Description This application claims priority from U.S. Provisional Patent Application No. 60/154,122 filed on Sep. 15, 1999. The entire disclosure of the provisional application is considered to be part of the disclosure of the accompanying application and is hereby incorporated by reference. The present invention relates to encryption or other data mapping and in particular to mappings from discrete characters to value ranges preferably permitting multiple parties to contribute to the encryption. A number of data mapping or encryption systems involve mapping discrete characters or “tokens” from a character set onto a second plurality of characters. A simple example (and one which is relatively insecure) is a one-to-one cipher in which a set of characters, such as the letters of the English alphabet are mapped onto the same set of characters (i.e. mapped onto the characters of the English alphabet, in a “jumbled” order). A related (but still insecure) example is the one-to-one mapping of a character set onto a different character set (such as the mapping of characters of the English alphabet onto the well known ASCII codes for each letter. These simple examples have the advantage that the encryption and decryption are computationally non-demanding. Unfortunately, it is relatively easy for non-authorized persons to decrypt or “break” these types of encryptions or mappings. As is well known to those of skill in the art, many more sophisticated types of encryption have been developed. All too often, techniques of code breaking have kept pace with developments in the encryption field. Many code breaking techniques depend on recognizing certain characteristics of the original text or language which may remain relatively invariant under the encryption processes. For example, in the simple examples described above, the frequency of occurrence of any given letter of the English alphabet in an English text (of sufficient length) is invariant after the one-to-one mappings described above. Thus, a sufficiently long cyphertext produced by the one-to-one techniques described above, might be broken by assuming the most-frequently-appearing character in the cyphertext corresponds to the letter which occurs most frequently in typical English language texts (i.e. the letter “e”), the second-most-frequent character in the cyphertext corresponds to the second most frequently used character in the English language, and so forth. Other relatively invariant language characteristics (such as relative frequency of word lengths, and the like), can similarly be of assistance to a would-be code-breaker. Accordingly, it would be useful to provide encryption scheme which avoids the inclusion of information in the cyphertext which may assist in code-breaking. In particular, it would be useful to provide an encryption system which is not a one-to-one mapping. As various encryption schemes have been developed, the encryption processes have often become relatively complex, to the point that many modem encryption and decryption processes are impractical without the use of computers. Even using computers, some encryption schemes can become so complex that encryption or decryption processes consume a perceptible, and in some cases unacceptable, delay in communications. Accordingly, it would be useful to provide an encryption scheme which achieves a desirable level of security but which is computationally relatively rapid. Although the simple examples above were described in the context of a two-party transaction, there are situations in which a communication or transaction preferably involves three or more parties. For example, when it is desired to transfer funds from bank A to bank B, it may be desirable for the receiving bank B to have assurance in the validity of a transfer message, preferably from a third party such as a Federal Reserve Branch and/or a fourth party such as a parent bank of the originating “branch” bank. Accordingly, it would be useful to provide a system for encrypting a message in which two or more different parties participate in the encryption scheme, preferably such that some or all verifying entities cannot, by themselves, decrypt the resulting cyphertext. The present invention involves a one-to-many mapping of a character set and/or an encryption scheme in which multiple parties can participate. As used herein, a “character” or “token” can be any unit which is to be encrypted including English or foreign letters, words, numbers, punctuation marks, symbols and the like. In one aspect of the invention, a portion of the real number line is partitioned into a plurality of disjoint intervals and each character is mapped to a point in one (or more) of the intervals. One advantage to the mapping of a given unique-character to two or more intervals is that even if the significance of one of the intervals is ascertained by a would-be code-breaker, this will provide the code-breaker only with the plaintext characters which were mapped onto that interval and other instances of the same unique character, mapped onto other intervals, will not be determinable from a knowledge of the significance of the interval. When a plaintext is encrypted, for each character of the plaintext, one of the intervals (if there is more than one) to which that character is mapped is selected (preferably randomly) and a real number which lies within that interval is selected (preferably randomly) for use as the encrypted form of that character. Thus, using this type and level of encryption, an English text would be represented by a series of real numbers. To decrypt such a series of real numbers and recover the original plaintext, the decrypting party can use information about the mapping of the characters to the intervals. Thus, for each real number in the cyphertext, the decrypting party will determine within which interval the real number lies. The decrypting party will then determine which character is mapped to that interval and will thus be able to recover the character of the plaintext corresponding to that real number of the cyphertext. Thus, even though a given letter may occur numerous times in the original plaintext, most, or preferably all, occurrences of that letter will be represented by different real numbers in the cyphertext. By judicious selection of the intervals and mappings (e.g. as described below), the resulting cyphertext can be made to resemble a plurality of numbers which are randomly distributed across a portion of the real number line, and thus the cyphertext can be substantially devoid of letter-frequency information or similar information sometimes used in code-breaking. Once a text is in the form of a series or plurality of real numbers, it is possible to perform additional mappings on the real numbers. Preferably, each such additional mapping is a one-to-one mapping, such as by application of a function which is monotonic at least over the portion of the real number line where the values of the text or cyphertext lie. It is possible to provide several levels of encryption in this fashion so that the final (communicated) cyphertext is the product of two or more functions. In this aspect of the invention, in order for the decrypter to recover the original plaintext, the decrypter will use not only the one-to-many mapping but also the transformation function or functions (or composites thereof). Preferably, although the parties may have agreed that one or more transformation functions are to be used, e.g. to indicate third party verification, as described more thoroughly below), no single party (other than the authorized sending and receiving parties) can use knowledge of a single transformation function (or fewer than all transformation functions) to recover the plaintext (or, preferably, even any substantial portion of the plaintext). In this way, several parties may contribute to the encryption process (e.g. to indicate their verification or authorization of the message) without any of the third parties (who are verifying the message) having sufficient information to decrypt the cyphertext. Preferably, the functions, which need only be, e.g., monotone (over an interval) real number functions, are selected which are relatively rapid to compute, such as polynomial functions. FIG. 1 is a flow chart depicting a data mapping procedure according to an embodiment of the present invention; FIG. 2 is a block diagram depicting a multi-party computer and communication system of type which can be used in connection with embodiments of the present invention; FIG. 3 is a flow chart depicting an interval selection procedure according to an embodiment of the present invention; FIG. 4 is a flow chart depicting a mapping selection procedure according to an embodiment of the present invention; FIG. 5A is an illustration of one example of mapping characters onto real number intervals according to an embodiment of the present invention; FIG. 5B is a flow chart illustrating a method which provides an apparently randomly distributed cyphertext according to an embodiment of the present invention. FIG. 5C is a flow chart illustrating a decryption procedure according to an embodiment of the present invention. FIG. 6 is a flow chart depicting a data mapping procedure according to an embodiment of the present invention; FIG. 7 is an illustration of a monotone function transformation of an interval mapping according to an embodiment of the present invention; and FIG. 8 illustrates a non-monotonic mapping of a type that can be used according to one embodiment of the present invention. The present invention includes a recognition of certain problems found in previous data mapping or encryption schemes. According to one embodiment of the invention, real number intervals are selected In order to encrypt a plaintext In order for the destination computer After the destination computer A number of procedures can be used for generating intervals and two examples will be provided as illustrations. In a first example: A. For each of the N characters of the character set, create an object containing: the character (Character); the number of subintervals to assign to the character (IntervalCount); a value between 0.0 and 1.0 representing the relative proportion of the total interval that the character's subintervals must represent (Proportion); a counter (Count) to be used in step #3 below; a value (Sum) to represent the sum of the lengths of subintervals for this character. The sum of all values of Proportion must equal 1. The value of Proportion may be set equal to the relative frequency of occurrence of the character in “typical” text of the given language. Initialize Count and Sum to 0, and put these N objects into an array C. B. Select an interval [X, Y] of the real number line (with X<Y). C. Construct an array S of objects, each to contain: an index (Index) referencing an element of the array C; a subinterval lower bound I a subinterval upper bound I Construct each element as follows: Set LowerBound=X For j=1 to M:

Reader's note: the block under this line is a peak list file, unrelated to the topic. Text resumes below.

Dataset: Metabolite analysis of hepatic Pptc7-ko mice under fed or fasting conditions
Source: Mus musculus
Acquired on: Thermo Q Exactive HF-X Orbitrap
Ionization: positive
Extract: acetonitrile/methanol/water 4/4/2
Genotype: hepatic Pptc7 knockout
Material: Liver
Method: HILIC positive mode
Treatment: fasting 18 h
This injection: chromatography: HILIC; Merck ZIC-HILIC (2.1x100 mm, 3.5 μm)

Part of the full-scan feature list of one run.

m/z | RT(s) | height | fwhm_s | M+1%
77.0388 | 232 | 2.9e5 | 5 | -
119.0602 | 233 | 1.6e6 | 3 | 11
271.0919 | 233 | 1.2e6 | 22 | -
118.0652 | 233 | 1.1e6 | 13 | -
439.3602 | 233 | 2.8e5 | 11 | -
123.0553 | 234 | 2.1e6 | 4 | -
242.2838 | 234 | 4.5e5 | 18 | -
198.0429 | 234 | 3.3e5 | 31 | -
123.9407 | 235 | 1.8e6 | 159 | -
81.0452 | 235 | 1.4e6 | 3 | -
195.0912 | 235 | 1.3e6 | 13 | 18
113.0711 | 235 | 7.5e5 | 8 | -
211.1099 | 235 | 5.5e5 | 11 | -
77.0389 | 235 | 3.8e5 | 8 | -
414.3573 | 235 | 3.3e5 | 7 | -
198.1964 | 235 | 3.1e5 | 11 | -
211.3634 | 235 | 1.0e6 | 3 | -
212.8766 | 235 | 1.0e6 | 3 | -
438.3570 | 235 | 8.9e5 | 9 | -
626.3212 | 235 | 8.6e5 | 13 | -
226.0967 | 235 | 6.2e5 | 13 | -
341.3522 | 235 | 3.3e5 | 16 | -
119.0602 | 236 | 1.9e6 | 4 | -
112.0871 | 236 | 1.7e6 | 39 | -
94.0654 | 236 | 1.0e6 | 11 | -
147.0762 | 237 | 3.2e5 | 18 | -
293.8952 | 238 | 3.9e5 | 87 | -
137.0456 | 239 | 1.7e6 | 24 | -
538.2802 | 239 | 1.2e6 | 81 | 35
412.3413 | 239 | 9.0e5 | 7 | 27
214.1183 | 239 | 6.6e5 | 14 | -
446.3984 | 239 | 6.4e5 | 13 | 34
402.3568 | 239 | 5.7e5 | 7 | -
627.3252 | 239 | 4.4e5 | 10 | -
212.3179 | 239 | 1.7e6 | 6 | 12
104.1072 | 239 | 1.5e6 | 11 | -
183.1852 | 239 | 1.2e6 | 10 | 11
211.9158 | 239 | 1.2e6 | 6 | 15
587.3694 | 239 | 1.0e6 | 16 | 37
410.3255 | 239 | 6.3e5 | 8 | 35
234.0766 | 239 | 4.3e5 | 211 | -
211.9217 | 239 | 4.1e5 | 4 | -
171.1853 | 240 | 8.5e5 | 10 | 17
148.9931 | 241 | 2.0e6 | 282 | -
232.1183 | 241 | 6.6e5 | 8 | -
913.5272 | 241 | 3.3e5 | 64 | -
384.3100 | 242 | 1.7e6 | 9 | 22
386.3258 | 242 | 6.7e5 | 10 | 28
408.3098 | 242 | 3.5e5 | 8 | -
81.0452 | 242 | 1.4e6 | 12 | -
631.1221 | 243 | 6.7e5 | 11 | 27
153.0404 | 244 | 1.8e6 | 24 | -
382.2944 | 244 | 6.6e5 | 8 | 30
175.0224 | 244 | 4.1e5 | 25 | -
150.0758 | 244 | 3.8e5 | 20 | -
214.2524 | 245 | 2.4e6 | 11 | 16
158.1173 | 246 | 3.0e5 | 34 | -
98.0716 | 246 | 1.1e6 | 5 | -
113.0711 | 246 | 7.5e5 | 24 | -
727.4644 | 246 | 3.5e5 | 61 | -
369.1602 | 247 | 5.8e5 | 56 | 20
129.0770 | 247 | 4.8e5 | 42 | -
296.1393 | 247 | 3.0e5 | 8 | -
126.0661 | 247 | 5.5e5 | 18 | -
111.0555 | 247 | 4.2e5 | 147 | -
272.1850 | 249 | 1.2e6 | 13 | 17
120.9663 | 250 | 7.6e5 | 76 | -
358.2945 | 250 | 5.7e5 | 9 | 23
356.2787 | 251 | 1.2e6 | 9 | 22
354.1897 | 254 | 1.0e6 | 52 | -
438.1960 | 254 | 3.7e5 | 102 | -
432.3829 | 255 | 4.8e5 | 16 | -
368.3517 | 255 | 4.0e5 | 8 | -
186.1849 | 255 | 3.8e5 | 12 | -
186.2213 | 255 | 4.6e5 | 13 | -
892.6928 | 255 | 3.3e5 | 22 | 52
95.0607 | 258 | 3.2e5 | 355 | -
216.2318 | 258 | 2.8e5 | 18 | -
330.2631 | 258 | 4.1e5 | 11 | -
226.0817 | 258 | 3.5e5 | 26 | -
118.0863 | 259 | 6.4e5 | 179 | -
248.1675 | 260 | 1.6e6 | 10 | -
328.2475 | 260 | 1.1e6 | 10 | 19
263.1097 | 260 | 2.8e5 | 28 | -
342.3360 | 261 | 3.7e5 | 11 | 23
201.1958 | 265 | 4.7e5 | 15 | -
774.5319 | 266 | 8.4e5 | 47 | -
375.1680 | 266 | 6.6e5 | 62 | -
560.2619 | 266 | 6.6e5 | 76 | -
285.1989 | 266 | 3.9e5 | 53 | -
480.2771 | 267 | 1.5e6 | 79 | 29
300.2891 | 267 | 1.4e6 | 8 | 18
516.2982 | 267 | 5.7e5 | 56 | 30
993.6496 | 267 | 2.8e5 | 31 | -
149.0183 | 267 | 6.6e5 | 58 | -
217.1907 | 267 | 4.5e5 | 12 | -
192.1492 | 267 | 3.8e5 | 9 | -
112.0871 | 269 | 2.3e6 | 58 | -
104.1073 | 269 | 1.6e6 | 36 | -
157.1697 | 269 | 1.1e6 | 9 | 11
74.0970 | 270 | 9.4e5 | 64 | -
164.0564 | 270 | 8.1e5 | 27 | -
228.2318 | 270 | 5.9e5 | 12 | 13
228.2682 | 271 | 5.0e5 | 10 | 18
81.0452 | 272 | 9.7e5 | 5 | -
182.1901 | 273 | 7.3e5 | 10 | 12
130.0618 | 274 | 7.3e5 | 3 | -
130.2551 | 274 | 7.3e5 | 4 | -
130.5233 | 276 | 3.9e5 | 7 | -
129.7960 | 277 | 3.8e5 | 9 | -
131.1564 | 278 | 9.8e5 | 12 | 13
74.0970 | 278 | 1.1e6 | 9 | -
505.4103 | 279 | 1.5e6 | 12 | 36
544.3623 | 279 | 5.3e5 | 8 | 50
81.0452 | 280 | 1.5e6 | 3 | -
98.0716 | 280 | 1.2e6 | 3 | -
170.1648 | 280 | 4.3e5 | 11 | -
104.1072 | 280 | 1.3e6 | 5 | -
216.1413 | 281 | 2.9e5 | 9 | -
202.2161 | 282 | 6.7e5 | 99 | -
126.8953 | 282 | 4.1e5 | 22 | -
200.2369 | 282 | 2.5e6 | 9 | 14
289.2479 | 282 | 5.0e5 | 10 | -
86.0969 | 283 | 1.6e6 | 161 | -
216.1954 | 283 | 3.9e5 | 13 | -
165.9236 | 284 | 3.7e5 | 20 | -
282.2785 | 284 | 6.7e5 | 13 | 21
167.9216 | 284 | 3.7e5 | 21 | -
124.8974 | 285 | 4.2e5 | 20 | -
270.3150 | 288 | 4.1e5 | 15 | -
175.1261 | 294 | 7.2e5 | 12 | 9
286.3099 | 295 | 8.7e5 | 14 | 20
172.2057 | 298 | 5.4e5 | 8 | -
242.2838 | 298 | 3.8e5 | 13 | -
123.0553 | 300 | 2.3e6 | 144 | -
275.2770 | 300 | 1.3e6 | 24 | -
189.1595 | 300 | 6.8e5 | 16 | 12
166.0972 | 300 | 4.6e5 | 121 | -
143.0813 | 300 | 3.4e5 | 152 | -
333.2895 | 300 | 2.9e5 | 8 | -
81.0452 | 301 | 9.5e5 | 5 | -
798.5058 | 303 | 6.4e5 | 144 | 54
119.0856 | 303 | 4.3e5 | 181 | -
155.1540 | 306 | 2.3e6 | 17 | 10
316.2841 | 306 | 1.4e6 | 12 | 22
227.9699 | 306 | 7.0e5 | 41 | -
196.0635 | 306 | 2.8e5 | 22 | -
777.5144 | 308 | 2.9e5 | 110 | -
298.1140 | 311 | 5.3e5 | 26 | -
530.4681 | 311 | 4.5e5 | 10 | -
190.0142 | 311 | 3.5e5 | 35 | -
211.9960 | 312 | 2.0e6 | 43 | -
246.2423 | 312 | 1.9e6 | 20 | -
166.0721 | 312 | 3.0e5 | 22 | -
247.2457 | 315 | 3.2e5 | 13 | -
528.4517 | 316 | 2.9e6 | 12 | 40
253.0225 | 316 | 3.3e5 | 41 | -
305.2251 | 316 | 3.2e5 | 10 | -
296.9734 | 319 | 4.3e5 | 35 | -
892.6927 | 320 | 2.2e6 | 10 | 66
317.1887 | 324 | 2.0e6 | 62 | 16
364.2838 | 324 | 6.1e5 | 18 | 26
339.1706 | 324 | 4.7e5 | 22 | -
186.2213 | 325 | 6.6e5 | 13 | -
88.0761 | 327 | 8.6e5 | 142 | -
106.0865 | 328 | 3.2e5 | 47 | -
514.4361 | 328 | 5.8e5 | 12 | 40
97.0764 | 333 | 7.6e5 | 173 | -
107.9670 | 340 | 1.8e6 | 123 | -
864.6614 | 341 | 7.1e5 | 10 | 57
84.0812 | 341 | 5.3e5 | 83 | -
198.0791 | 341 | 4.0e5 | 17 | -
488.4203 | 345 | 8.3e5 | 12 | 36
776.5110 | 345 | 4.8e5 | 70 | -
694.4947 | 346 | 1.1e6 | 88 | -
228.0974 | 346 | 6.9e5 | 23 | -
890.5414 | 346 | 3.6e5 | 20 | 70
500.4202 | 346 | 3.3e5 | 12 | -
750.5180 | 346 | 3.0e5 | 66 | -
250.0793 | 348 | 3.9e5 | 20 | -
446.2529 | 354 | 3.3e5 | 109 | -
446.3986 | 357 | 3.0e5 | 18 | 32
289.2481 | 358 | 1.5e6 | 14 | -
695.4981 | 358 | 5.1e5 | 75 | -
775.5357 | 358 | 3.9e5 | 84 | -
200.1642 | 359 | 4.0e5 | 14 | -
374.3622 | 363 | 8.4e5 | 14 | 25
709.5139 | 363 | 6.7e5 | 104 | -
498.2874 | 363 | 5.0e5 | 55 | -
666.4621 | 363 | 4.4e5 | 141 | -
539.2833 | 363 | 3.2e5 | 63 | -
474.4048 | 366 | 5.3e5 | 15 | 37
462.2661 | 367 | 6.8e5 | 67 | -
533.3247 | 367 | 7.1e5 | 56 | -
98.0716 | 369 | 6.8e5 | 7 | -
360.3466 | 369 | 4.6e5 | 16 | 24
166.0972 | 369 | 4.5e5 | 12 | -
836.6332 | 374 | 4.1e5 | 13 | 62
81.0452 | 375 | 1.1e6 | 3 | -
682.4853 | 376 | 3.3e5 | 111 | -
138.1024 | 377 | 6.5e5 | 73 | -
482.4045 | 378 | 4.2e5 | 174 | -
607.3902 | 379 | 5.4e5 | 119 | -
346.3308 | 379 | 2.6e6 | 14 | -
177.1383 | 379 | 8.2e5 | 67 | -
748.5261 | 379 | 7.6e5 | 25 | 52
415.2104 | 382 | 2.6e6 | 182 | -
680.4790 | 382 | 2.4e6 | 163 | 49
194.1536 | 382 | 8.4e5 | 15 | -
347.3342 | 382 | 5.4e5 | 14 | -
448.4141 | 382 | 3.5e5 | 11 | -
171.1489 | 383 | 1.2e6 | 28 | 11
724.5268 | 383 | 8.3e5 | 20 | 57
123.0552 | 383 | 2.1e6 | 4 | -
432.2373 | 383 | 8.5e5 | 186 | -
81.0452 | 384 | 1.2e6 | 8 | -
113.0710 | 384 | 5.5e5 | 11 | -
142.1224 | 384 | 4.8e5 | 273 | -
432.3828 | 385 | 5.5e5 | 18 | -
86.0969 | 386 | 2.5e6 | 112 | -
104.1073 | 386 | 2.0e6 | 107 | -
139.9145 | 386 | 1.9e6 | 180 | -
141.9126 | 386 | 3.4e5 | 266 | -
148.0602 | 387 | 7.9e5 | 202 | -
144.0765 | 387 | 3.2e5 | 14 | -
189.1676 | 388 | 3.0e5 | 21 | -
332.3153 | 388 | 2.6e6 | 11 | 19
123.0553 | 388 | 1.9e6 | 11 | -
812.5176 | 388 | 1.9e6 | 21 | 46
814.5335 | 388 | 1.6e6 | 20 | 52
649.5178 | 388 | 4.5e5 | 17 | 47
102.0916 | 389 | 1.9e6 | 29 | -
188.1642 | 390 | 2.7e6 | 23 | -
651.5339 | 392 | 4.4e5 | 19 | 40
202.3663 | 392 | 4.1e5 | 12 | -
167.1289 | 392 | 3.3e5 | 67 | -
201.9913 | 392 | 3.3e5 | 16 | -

As an illustration of the first interval-generation example, suppose the character set consists of the characters: A, B, C, D, E and that we wish to assign the following values for the number of subintervals and the relative frequency of each: